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I have written this article with the “average” case in mind, as that imaginary “average” case is the one which occurs most often. I believe that there are absolutely “rights” and “wrongs” in the handling of a personal injury claim. At the conclusion of this report, if you have questions, I will tell you how we can connect to try to get them answered.
You have just been involved in an automobile collision which was not your fault. Your car is all banged up; you are hurt; you are probably worried about many of the consequences this collision has now created, and as the expression goes: “this just wasn’t a good time for this kind of thing”. There are 101 things racing through your mind. Certainly, the last thing you need is to worry about finding a good attorney to handle matters for you. Hopefully this article will give you a leg up on making that search a bit easier, by allowing you to know what to look for, and by allowing you to know what questions to ask.
Plan of action to solve the problem: find an attorney to help!
Finding an attorney is easy. Finding the right attorney might be a little tougher. First, understand that there is nothing immediately critical about hiring an attorney. I recommend, however, that you do so within 2 – 3 days of the collision. In this fashion you can avoid being hassled by insurance adjusters, and an intelligent course of action for you and your case can be formulated. Back to finding that attorney. If you have a good case, there are hundreds of attorneys who will be thrilled to work for you. I would be less than honest if I didn’t admit that legal fees for “personal injury” cases can be very handsome. Such fees for the right attorney however, are well worth it. Read on, and you’ll see why.
You should be able to recognize a sincere appreciative attitude on the part of the attorney you select. Again, there are hundreds of attorneys who’d be very happy to have you as a client. If the attorney you select isn’t one of them, find one who is. That attorney will work very hard for you. Keep reading, and I’ll help you learn how to pick the right attorney.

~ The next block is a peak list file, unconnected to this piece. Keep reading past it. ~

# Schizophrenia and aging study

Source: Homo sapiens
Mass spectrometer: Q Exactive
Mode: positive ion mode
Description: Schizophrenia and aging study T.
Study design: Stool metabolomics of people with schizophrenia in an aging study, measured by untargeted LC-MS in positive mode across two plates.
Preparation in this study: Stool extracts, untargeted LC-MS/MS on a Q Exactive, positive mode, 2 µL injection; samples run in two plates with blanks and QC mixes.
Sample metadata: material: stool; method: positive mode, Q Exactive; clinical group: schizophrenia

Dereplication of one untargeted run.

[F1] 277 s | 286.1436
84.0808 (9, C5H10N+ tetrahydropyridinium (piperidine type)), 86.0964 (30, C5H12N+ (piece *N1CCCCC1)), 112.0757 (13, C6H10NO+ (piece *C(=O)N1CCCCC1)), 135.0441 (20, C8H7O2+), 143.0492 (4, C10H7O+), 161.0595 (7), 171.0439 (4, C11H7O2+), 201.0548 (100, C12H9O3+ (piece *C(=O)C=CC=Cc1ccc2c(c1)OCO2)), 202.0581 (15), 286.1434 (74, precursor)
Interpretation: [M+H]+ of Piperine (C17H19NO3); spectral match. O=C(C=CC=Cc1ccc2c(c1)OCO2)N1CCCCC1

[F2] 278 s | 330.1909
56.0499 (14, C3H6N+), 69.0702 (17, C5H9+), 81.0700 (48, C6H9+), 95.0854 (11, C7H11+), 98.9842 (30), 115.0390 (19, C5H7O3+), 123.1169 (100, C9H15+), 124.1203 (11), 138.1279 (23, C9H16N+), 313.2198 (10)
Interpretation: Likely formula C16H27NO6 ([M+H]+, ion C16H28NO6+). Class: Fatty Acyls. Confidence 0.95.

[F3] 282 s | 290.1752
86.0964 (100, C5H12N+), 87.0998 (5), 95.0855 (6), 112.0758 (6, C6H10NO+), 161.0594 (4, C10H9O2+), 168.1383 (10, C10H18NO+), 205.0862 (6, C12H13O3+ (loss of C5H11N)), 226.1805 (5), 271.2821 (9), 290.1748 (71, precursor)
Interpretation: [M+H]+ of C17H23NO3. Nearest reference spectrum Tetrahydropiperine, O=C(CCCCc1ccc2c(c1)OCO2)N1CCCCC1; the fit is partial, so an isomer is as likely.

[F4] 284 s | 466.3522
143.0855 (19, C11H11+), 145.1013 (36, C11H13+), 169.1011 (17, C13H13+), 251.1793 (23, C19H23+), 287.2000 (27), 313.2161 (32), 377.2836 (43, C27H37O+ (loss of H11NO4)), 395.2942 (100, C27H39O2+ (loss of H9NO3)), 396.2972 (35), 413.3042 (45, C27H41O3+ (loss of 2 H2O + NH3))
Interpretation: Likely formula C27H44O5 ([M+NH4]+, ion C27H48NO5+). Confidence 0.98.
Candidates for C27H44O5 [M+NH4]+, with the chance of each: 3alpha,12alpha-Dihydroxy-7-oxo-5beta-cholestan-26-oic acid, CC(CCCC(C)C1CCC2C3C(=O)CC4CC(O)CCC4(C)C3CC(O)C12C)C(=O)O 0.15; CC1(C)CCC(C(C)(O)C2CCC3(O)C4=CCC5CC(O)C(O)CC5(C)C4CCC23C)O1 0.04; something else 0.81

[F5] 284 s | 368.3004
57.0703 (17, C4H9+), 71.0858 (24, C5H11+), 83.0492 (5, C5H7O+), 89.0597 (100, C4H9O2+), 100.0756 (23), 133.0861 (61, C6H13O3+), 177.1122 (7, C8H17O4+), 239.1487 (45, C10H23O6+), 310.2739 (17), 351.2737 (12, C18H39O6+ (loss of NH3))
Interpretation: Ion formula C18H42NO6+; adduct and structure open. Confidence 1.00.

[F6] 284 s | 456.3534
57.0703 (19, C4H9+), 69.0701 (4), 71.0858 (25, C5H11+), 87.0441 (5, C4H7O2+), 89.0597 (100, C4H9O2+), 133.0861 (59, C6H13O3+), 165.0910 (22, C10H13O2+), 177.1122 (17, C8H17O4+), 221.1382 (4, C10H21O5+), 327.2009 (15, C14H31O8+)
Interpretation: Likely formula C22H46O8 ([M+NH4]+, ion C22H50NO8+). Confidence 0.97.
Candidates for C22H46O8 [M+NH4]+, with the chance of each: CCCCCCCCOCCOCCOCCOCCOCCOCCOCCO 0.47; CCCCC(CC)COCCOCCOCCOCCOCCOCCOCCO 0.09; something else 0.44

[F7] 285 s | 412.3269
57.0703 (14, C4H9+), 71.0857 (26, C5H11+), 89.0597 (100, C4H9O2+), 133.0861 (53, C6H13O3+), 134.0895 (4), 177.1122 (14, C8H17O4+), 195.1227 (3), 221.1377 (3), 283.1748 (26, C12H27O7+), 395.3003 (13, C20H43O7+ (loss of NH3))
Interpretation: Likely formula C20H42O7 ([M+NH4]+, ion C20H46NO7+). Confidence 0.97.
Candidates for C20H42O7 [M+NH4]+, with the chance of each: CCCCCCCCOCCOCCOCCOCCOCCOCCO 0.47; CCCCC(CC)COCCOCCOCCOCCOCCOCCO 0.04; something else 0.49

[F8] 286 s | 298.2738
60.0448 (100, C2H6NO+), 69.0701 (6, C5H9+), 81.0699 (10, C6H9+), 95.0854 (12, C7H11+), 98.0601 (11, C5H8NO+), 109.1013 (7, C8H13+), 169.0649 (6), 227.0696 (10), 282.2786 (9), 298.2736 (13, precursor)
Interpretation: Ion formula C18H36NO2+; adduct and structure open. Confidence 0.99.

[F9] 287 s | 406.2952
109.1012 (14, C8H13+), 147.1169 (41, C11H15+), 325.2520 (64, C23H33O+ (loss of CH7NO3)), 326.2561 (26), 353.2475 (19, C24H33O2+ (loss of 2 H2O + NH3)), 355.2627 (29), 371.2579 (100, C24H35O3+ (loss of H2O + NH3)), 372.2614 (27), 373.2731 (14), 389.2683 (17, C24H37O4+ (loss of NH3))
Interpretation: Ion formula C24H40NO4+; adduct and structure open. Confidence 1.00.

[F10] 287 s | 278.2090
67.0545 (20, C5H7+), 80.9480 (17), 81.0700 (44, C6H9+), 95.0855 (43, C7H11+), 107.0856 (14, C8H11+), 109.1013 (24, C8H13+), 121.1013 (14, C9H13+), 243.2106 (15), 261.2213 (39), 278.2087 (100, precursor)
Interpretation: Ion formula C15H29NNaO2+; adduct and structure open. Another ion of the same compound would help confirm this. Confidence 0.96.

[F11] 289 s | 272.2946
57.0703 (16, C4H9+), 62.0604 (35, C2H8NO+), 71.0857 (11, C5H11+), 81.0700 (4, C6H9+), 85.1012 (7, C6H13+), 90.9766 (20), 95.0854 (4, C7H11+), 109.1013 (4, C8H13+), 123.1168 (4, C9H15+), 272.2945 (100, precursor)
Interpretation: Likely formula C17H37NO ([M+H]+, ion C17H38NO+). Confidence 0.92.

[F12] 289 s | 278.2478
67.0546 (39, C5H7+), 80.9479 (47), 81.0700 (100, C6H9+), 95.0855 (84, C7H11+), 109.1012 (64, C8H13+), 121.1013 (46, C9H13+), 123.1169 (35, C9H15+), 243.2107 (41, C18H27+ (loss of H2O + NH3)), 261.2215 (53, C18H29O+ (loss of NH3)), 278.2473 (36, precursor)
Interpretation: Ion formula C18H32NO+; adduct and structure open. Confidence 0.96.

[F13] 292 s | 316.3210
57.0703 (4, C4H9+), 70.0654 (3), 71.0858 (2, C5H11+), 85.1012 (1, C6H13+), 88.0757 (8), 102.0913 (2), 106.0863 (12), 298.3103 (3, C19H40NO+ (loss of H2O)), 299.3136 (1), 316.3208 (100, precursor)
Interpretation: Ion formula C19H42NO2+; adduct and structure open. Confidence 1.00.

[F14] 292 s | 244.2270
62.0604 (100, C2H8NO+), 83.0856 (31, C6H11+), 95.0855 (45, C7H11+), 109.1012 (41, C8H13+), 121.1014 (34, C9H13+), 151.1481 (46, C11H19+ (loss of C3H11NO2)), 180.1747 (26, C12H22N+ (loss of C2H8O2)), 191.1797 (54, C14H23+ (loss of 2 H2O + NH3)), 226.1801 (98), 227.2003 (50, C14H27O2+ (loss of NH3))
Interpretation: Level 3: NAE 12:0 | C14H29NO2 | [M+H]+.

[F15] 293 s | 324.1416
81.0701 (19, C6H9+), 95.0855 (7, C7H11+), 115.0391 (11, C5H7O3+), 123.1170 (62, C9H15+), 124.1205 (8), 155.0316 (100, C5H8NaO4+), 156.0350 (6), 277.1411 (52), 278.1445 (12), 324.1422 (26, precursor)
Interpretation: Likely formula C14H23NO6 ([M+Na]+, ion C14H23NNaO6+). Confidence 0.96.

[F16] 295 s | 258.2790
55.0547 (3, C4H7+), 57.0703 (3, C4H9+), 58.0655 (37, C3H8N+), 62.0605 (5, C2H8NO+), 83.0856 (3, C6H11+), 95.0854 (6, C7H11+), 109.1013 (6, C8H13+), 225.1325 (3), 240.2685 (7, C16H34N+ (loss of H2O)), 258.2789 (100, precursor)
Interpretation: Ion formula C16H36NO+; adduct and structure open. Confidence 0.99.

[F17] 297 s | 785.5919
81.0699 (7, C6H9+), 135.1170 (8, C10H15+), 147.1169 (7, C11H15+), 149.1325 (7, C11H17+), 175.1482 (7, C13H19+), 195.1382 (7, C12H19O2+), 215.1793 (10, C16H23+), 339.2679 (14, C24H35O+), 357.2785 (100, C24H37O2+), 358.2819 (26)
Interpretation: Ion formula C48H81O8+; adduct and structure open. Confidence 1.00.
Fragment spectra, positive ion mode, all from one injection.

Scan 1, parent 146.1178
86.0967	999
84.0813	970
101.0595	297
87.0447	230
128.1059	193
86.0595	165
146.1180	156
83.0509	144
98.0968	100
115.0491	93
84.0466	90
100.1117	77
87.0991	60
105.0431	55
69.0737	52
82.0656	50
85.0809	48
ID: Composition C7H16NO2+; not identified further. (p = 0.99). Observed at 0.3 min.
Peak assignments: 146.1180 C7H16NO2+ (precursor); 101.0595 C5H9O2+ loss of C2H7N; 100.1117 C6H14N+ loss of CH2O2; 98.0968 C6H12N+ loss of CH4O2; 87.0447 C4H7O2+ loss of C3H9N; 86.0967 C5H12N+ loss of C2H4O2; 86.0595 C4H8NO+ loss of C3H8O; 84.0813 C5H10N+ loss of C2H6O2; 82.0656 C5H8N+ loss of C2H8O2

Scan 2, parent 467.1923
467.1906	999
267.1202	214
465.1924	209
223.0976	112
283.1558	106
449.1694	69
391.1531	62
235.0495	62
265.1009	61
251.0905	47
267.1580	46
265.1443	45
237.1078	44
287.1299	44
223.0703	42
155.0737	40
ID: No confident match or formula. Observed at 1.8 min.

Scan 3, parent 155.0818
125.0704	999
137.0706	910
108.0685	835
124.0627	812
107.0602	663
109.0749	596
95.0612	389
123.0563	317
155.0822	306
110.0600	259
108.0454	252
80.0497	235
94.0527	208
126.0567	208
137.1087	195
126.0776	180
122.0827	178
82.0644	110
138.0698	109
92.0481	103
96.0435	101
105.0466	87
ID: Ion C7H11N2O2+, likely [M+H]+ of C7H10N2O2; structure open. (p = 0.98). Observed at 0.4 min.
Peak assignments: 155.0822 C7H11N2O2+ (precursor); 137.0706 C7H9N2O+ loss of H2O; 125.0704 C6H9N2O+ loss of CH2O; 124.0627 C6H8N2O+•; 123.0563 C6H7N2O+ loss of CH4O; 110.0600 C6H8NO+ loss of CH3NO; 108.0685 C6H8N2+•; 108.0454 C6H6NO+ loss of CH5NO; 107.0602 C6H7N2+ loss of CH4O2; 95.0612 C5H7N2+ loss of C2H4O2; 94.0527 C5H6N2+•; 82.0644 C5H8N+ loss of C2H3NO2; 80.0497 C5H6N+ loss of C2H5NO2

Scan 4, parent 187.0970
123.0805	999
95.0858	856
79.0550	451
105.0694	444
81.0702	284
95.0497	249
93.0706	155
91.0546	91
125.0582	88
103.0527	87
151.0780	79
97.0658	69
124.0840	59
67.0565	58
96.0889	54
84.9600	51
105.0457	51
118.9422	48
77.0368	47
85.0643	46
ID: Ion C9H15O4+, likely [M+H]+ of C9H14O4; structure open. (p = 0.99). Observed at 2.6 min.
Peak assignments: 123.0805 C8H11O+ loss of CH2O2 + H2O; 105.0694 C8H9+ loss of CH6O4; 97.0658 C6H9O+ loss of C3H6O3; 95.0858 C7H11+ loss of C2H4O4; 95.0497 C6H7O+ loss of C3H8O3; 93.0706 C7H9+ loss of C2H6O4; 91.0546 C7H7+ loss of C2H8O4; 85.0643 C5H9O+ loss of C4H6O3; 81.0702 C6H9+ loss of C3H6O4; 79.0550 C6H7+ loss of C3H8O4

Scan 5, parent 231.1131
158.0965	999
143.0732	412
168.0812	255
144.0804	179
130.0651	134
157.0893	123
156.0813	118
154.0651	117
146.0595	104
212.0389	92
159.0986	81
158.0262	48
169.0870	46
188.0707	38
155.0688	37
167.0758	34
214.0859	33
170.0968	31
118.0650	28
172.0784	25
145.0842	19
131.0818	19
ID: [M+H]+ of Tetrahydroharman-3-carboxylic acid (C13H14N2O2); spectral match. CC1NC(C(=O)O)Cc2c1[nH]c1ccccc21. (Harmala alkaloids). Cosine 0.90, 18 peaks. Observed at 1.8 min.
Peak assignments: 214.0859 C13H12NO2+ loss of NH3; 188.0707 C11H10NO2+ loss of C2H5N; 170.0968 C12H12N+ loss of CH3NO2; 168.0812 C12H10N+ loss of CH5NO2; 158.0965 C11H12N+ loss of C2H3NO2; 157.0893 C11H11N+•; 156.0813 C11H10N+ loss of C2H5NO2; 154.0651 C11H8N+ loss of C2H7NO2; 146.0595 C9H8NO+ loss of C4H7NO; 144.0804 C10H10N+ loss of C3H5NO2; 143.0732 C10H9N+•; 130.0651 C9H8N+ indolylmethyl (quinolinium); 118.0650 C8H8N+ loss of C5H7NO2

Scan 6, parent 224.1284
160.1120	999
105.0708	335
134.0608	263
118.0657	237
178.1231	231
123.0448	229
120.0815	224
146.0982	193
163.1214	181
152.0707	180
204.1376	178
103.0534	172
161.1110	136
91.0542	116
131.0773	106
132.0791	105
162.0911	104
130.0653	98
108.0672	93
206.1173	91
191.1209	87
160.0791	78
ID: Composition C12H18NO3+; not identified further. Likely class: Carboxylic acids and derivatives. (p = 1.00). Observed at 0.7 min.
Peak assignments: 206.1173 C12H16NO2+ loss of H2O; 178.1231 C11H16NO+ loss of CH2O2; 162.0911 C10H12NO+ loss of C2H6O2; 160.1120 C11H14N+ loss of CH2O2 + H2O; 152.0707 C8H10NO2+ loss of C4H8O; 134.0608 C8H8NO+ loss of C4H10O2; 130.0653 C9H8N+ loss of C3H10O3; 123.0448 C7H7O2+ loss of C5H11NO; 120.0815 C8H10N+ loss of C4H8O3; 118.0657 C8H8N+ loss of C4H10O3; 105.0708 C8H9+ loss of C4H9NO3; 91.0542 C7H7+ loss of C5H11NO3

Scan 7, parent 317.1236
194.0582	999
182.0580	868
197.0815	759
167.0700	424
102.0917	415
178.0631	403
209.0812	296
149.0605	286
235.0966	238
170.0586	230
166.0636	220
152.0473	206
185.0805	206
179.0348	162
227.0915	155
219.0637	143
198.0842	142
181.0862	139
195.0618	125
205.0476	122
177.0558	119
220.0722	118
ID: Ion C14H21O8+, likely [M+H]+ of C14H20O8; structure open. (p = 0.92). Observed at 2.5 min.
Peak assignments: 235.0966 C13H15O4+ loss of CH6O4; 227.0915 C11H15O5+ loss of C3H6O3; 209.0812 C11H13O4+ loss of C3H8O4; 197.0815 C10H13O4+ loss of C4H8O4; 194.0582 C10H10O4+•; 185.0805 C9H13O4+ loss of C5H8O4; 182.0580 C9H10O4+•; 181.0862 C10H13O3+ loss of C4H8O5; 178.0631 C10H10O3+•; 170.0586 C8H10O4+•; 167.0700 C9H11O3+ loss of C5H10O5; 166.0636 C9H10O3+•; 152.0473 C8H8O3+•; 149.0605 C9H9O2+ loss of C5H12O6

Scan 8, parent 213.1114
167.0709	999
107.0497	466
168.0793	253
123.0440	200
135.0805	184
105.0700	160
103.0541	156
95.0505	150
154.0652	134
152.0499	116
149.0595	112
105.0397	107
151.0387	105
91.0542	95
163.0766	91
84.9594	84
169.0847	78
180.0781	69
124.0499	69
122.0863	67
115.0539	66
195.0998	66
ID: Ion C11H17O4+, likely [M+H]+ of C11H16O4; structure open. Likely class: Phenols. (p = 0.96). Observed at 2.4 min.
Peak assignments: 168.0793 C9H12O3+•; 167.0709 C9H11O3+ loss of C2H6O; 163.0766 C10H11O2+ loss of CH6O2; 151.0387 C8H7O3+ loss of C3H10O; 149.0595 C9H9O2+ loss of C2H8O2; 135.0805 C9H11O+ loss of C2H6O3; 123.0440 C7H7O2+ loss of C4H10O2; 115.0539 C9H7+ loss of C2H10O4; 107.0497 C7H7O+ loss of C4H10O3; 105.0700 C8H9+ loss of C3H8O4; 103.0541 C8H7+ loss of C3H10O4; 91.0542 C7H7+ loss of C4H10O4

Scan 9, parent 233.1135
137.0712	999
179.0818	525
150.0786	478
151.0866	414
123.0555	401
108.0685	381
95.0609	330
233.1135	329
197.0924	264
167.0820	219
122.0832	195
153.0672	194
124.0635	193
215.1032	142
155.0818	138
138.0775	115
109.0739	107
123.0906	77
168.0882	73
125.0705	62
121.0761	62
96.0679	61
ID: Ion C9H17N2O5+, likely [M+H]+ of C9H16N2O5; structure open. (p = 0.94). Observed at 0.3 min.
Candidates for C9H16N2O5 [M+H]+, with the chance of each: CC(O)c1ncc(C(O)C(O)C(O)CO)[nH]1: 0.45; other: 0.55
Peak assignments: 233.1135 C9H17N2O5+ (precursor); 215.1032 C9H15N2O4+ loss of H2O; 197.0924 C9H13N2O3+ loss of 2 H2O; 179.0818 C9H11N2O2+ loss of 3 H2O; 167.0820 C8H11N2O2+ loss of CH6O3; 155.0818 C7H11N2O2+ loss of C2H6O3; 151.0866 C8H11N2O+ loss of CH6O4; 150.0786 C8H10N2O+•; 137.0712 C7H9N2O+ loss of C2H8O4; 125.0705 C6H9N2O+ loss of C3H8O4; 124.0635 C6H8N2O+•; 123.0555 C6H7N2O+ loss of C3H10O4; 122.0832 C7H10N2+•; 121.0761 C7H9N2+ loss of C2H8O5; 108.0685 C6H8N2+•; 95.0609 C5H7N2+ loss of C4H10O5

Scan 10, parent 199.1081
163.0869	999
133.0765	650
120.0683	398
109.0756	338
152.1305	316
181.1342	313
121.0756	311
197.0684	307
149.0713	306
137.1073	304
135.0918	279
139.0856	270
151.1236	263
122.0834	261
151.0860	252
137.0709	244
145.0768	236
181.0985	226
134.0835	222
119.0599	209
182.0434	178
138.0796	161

The Initial Stages and the first contact.
Your car is in need of repair, you are in need of medical treatment, and your ability to go to work at this point is in doubt, both because you now lack transportation, and because you don’t feel physically able to do so. Insurance adjusters are calling. What should you do? A good attorney can tell you. A good attorney will also find out many important things, such as: did police investigate? was the other party given a ticket? who is the other guy? is there insurance? is there enough insurance? Again, a good attorney will advise you about what to do, and find out the answers to all of these questions. You need to concentrate on getting better. Investigating these matters and spending hours on the telephone are the last things on the doctor’s prescription pad for you.
Good attorneys can be found in many places. If you don’t know anyone who has used an attorney for a personal injury matter, there is probably a local bar association referral service. If there isn’t, or if they’re not open and you want contact now, internet search engines will offer the names and website addresses of all types of attorneys, from single practice attorneys up to large firms. I encourage a good look at the lawyer’s or the law firm’s website: read about their experience and see if the website “speaks to you.” I do not recommend telephone book ads to find a lawyer, nor do I recommend television ads, because really, they don’t tell you much. Once you select an attorney or two or three to interview, don’t jump without asking a lot of questions, no matter where the attorney’s name came from.
The first call to the attorney’s office.
You select an attorney and you want to call him or her. Pay attention to several things: Is the number you are calling advertised as 24 Hours? If so, who answers the call? Is it a tape? Is it the staff? Is it the attorney? Any may be acceptable, but clearly, you should be looking to talk to the attorney within a reasonable time if that first call doesn’t get you connected to him or her. Next, should you call “off-hours”, or wait until business hours Monday through Friday, 9 – 5? My feeling is that an attorney who practices personal injury law must recognize that potential clients are calling, often very traumatized, often very confused, and often in need of some good solid advice. Accordingly, that attorney should be available whenever the potential client calls. So you call, and you are generally pleased. The attorney sounded okay, and invites you to his or her office for an appointment. Before you go in, ask some questions